La résilience
A Syrian herder invents and builds a fodder pressing device and stands ready to help his neighbors. ©FAO/Andrea Thiodour

A Syrian herder invents and builds a fodder pressing device and stands ready to help his neighbors


“If any of my neighbors want a device like this, I'd be happy to make it for them. I'm also offering the use of my fodder press to anyone who needs it free of charge,” said Abdullah Bilal Tobal, demonstrating a remarkable sense of community. Abdullah, a smallholder herder from Tal Hasel in As-Sfira, Aleppo Governorate, had an idea to build a press to preserve fodder after he attended one of FAO’s farmer field schools (FFS) under the Smallholder Support Programme.

Though he was already familiar with alfalfa – a common fodder crop grown in Syria – Abdullah, along with other herders, learned how to compress dried alfalfa into bales to preserve it so it could be fed to cows during the winter. Furthermore, there is a lack of good quality fodder on the market. Considering the advantages of preserving fodder, Abdullah was motivated to invent and build a manual press that could make preserving alfalfa easier and less time-consuming. Abdullah explained that the bale making techniques he learned at the FFS inspired him to make a wooden compressing machine that could replace the need to press the alfalfa with his own hands.

“We used to feed our animals with a limited amount of green alfalfa in the summer, and we threw away the surplus when summer ended. At the school, we learned how to avoid this loss by harvesting alfalfa every 20 to 30 days, drying it, and then compressing it into bales using a hand-held plastic box to store the fodder in winter season!” The simple wooden prototype that Abdullah designed improves upon the fodder preservation method he learned at the FFS.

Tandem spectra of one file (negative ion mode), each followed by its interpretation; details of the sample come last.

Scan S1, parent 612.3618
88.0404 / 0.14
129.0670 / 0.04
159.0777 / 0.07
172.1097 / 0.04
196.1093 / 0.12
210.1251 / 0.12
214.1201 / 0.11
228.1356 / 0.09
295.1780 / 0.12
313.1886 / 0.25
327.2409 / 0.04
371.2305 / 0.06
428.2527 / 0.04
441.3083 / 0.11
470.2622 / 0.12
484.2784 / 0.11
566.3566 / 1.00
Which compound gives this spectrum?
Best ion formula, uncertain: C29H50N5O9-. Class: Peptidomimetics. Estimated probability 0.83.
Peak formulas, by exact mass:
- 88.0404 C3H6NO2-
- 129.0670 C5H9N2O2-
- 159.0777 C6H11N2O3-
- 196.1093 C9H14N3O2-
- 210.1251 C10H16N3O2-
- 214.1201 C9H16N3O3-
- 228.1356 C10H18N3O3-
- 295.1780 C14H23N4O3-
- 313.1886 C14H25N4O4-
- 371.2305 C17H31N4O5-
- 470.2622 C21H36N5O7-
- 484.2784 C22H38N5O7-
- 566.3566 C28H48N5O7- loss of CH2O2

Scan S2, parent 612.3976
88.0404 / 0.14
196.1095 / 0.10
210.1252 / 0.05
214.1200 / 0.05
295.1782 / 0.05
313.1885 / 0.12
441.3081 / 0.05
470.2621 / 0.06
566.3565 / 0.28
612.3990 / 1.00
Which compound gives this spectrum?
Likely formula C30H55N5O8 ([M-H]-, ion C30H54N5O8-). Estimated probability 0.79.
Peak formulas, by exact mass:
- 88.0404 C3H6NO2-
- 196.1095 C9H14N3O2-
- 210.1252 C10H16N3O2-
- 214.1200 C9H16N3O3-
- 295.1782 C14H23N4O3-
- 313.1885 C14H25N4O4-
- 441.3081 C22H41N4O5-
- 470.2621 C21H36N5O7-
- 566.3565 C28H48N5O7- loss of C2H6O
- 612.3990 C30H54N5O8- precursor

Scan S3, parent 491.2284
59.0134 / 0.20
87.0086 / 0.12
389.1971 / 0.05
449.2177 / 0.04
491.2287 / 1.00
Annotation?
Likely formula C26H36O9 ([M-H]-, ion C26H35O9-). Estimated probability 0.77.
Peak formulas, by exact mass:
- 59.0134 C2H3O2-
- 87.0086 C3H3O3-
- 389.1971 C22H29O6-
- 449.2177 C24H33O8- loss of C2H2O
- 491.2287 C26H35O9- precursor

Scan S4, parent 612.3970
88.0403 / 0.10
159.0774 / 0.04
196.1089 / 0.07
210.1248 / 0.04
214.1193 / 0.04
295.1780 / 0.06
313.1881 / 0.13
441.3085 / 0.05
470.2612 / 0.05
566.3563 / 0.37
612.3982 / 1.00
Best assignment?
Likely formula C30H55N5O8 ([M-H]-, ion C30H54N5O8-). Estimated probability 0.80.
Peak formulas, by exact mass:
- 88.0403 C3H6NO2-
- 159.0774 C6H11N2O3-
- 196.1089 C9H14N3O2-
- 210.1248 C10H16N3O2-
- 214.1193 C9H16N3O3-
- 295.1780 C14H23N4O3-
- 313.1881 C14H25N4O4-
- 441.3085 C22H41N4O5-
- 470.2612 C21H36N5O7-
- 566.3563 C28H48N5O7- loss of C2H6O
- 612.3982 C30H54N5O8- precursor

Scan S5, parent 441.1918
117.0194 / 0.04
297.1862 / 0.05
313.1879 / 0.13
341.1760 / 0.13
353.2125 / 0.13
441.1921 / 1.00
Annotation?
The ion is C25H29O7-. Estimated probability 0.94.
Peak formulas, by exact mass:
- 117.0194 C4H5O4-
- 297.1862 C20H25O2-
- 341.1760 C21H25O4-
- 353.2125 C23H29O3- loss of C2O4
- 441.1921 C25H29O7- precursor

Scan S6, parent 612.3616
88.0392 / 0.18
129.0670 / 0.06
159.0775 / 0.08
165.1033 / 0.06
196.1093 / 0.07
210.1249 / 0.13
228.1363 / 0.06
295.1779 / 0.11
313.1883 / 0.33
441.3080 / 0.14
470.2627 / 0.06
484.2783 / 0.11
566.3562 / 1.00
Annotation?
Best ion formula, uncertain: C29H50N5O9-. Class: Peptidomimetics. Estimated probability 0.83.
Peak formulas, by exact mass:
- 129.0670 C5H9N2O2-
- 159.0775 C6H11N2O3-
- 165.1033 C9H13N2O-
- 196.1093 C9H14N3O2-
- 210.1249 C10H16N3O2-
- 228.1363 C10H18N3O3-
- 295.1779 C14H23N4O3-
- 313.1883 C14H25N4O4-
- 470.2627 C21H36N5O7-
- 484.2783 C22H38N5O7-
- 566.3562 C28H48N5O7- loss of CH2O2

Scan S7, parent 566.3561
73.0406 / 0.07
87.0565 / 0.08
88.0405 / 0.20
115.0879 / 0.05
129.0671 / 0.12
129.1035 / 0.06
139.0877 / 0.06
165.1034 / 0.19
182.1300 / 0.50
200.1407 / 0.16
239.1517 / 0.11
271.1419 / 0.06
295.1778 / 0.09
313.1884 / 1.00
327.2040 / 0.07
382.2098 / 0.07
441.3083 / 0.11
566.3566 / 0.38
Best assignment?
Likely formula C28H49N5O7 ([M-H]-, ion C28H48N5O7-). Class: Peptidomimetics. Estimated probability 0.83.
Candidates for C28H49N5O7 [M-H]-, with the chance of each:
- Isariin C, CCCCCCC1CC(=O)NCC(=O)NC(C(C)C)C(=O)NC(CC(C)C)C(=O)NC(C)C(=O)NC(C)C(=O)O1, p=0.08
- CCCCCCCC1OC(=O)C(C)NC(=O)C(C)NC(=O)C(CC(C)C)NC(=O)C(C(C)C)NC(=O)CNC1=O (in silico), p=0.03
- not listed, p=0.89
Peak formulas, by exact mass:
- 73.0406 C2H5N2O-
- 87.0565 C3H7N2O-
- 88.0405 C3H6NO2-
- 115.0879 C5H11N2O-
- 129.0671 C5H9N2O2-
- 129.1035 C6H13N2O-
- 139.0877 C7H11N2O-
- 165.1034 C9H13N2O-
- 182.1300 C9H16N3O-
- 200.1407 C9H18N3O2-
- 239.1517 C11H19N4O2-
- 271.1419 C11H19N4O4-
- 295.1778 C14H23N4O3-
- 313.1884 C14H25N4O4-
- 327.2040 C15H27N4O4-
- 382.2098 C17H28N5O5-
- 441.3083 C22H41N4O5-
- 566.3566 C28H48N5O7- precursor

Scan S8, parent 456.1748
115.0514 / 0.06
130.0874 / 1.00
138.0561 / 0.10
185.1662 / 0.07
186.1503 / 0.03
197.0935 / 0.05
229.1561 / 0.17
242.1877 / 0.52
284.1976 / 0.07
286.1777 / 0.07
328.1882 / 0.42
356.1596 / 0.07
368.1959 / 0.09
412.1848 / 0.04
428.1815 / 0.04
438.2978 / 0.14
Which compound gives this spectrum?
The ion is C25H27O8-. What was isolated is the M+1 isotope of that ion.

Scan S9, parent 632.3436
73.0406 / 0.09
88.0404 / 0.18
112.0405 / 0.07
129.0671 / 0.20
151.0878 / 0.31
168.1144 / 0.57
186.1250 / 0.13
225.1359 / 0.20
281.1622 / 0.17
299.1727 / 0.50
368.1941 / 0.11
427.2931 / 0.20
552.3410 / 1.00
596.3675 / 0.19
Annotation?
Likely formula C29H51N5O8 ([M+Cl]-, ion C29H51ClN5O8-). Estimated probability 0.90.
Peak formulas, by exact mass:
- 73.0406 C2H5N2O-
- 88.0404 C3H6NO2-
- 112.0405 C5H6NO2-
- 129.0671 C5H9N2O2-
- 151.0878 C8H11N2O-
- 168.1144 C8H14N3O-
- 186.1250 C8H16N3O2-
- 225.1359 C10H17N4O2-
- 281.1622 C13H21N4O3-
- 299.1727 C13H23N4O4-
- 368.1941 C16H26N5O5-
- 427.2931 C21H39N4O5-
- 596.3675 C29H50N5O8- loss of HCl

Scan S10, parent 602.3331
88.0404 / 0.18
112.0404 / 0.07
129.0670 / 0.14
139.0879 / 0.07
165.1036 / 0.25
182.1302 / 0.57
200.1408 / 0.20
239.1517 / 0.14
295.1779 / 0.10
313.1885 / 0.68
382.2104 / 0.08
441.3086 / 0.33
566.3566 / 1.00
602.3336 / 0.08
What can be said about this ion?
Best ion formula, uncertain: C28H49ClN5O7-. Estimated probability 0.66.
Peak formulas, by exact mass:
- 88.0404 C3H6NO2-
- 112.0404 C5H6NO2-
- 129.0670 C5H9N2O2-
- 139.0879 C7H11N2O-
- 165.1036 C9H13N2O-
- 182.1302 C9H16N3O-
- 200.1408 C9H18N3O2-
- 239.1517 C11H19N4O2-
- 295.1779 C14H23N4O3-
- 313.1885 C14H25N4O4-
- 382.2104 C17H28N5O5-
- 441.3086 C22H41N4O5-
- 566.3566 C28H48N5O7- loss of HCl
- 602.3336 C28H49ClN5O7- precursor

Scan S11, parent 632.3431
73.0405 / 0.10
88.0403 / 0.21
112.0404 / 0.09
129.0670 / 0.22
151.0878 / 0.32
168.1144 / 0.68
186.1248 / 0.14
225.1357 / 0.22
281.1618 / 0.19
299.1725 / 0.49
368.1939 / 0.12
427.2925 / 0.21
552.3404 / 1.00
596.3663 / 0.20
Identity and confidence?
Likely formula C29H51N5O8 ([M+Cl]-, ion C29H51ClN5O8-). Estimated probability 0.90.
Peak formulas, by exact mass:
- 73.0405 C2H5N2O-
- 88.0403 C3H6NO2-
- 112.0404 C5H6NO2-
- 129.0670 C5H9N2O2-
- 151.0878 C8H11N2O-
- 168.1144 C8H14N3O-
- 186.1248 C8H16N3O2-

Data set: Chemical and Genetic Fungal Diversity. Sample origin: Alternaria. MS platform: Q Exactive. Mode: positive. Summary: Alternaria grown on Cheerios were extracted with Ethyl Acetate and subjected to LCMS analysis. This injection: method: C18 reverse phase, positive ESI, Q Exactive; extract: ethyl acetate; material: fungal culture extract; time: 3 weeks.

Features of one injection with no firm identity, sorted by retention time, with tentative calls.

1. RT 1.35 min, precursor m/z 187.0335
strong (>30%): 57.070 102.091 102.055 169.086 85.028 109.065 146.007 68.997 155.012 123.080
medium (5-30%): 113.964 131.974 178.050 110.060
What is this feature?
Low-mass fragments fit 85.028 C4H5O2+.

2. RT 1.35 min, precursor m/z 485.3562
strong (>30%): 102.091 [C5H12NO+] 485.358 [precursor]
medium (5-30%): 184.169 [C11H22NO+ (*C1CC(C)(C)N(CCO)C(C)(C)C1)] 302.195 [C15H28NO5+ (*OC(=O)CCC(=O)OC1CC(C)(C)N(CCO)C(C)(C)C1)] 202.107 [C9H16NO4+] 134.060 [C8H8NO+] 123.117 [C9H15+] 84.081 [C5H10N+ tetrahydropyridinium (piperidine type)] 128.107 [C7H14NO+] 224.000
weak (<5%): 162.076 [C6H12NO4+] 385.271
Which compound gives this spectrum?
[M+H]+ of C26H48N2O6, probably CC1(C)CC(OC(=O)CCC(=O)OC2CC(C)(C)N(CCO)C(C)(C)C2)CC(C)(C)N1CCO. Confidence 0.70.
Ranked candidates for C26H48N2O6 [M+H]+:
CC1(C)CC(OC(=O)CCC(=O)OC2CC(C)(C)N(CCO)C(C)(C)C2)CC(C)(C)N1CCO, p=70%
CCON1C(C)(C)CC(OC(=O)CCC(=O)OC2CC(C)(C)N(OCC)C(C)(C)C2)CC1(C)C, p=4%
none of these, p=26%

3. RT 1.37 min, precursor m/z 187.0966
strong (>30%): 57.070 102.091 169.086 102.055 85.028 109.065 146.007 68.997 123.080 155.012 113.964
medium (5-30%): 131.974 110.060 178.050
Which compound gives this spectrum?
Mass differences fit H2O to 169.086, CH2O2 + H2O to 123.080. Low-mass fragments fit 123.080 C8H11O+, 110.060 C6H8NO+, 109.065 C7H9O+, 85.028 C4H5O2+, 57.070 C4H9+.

FAO also provided alfalfa to the farmers through the FFSs, which will contribute to sustaining the availability of animal feed through the winter season. The FFSs have influenced the way farmers think, with farmers learning the value of preserving fodder to prevent fodder loss to maintain herd productivity throughout the year, improving their livelihoods.

The key to the success of the FFSs is that farmers can share their challenges and find solutions together. The farmers can also share ideas with one another for on better herding practices, which will boost food production and improve food security in the area. 

FAO, through its Smallholder Support Programme, will continue to reach smallholders across Al-Hasakah, Aleppo, and Deir-ez-Zor Governorates to enhance their skills and knowledge by giving them access to information. FAO will support their learning through practical training (learning by doing). As a result, the farmers will continue to gain skills and learn innovative, positive coping strategies that will help them become more resilient to crises.